The ongoing debate about spanking heated up again this week, as this topic continues to capture the interest of the media and parents. I do not judge the intentions of parents who feel that spanking is an appropriate form of punishment. Fundamentally, parents love and want to protect their children, and prepare them for living independently in the world. However, if parents knew more about exactly what spanking does, they may be more inclined to choose other, more effective methods of discipline.
Spanking is ineffective for many reasons. Here are just a few:
- Spanking sets up stress responses in the child’s brain and body—it sends a signal of danger as opposed to safety.
- Spanking at the hands of a loved caregiver sends the child a mixed message about the reliability of relationships, which is essential to development.
- Spanking infants and toddlers, who cannot yet understand why they are being spanked, places them in states of fear. It is well documented that chronic stress inhibits brain development, resulting in fewer healthy neural networks.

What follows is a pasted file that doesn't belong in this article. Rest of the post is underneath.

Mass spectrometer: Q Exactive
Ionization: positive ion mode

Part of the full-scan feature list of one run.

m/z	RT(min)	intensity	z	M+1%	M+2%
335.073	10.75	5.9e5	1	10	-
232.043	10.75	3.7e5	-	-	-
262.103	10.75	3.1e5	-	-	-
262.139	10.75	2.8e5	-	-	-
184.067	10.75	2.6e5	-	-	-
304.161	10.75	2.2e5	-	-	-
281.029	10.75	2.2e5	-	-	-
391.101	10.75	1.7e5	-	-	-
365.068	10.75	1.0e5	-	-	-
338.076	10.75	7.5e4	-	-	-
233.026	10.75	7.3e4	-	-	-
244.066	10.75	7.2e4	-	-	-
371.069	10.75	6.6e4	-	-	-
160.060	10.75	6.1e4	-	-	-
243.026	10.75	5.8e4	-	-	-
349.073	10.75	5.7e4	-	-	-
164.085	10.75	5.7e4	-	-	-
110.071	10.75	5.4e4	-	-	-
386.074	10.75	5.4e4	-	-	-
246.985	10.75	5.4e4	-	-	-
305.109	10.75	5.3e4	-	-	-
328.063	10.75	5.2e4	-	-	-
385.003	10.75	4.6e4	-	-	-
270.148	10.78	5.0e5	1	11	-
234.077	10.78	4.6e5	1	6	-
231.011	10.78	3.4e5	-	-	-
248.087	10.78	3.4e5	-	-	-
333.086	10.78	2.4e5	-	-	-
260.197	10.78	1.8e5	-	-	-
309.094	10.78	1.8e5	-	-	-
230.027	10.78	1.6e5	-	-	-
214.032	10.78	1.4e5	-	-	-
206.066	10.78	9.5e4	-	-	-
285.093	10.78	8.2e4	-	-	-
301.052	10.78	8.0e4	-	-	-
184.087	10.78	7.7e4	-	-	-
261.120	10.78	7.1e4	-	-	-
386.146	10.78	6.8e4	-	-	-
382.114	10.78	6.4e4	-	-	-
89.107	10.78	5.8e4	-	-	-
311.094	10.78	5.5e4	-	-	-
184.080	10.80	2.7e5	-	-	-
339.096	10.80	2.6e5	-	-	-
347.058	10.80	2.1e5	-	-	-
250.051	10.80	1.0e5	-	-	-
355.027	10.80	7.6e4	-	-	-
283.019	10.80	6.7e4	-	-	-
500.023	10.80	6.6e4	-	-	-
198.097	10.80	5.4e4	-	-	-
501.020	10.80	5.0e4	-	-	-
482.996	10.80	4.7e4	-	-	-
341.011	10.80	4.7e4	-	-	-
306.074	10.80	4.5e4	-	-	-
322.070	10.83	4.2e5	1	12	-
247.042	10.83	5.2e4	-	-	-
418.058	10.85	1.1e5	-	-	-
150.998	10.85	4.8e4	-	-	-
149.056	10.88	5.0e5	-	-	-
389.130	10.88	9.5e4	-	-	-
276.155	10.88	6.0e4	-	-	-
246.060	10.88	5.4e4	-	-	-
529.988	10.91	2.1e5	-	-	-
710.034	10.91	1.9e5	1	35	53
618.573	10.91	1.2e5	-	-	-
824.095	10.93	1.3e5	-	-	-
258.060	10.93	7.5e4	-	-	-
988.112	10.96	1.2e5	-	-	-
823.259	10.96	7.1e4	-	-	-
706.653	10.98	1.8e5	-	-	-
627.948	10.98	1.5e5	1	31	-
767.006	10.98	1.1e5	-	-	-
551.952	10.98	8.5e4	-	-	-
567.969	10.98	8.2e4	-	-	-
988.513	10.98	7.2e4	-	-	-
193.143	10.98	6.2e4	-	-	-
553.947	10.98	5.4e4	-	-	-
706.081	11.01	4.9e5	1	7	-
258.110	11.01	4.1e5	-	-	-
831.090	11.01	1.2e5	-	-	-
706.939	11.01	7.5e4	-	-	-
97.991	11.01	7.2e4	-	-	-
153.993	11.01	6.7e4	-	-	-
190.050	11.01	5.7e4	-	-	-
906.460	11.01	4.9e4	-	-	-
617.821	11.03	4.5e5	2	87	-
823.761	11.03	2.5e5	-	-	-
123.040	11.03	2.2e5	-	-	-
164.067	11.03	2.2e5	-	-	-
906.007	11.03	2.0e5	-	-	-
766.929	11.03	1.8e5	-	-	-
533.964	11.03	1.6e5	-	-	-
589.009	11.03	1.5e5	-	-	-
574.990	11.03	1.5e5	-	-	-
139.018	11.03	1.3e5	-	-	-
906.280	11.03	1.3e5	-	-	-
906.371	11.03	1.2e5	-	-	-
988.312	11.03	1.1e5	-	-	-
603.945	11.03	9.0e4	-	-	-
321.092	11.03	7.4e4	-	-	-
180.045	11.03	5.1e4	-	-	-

- Spanking does not support the development of thinking necessary for making future decisions; emotional co-regulation and respect does.
- Spanking gives the message that striking out is an appropriate form of problem solving.
- Spanking leads to lower levels of self-control.
- Spanking provides an example that aggressive actions, not words, are the way to teach life lessons.
- Spanking promotes the idea that intimidation is a necessary part of obedience.
- Spanking undermines the growth of an internal standard by which to judge one’s own behaviors.
- Spanking does not help children learn, it makes them afraid.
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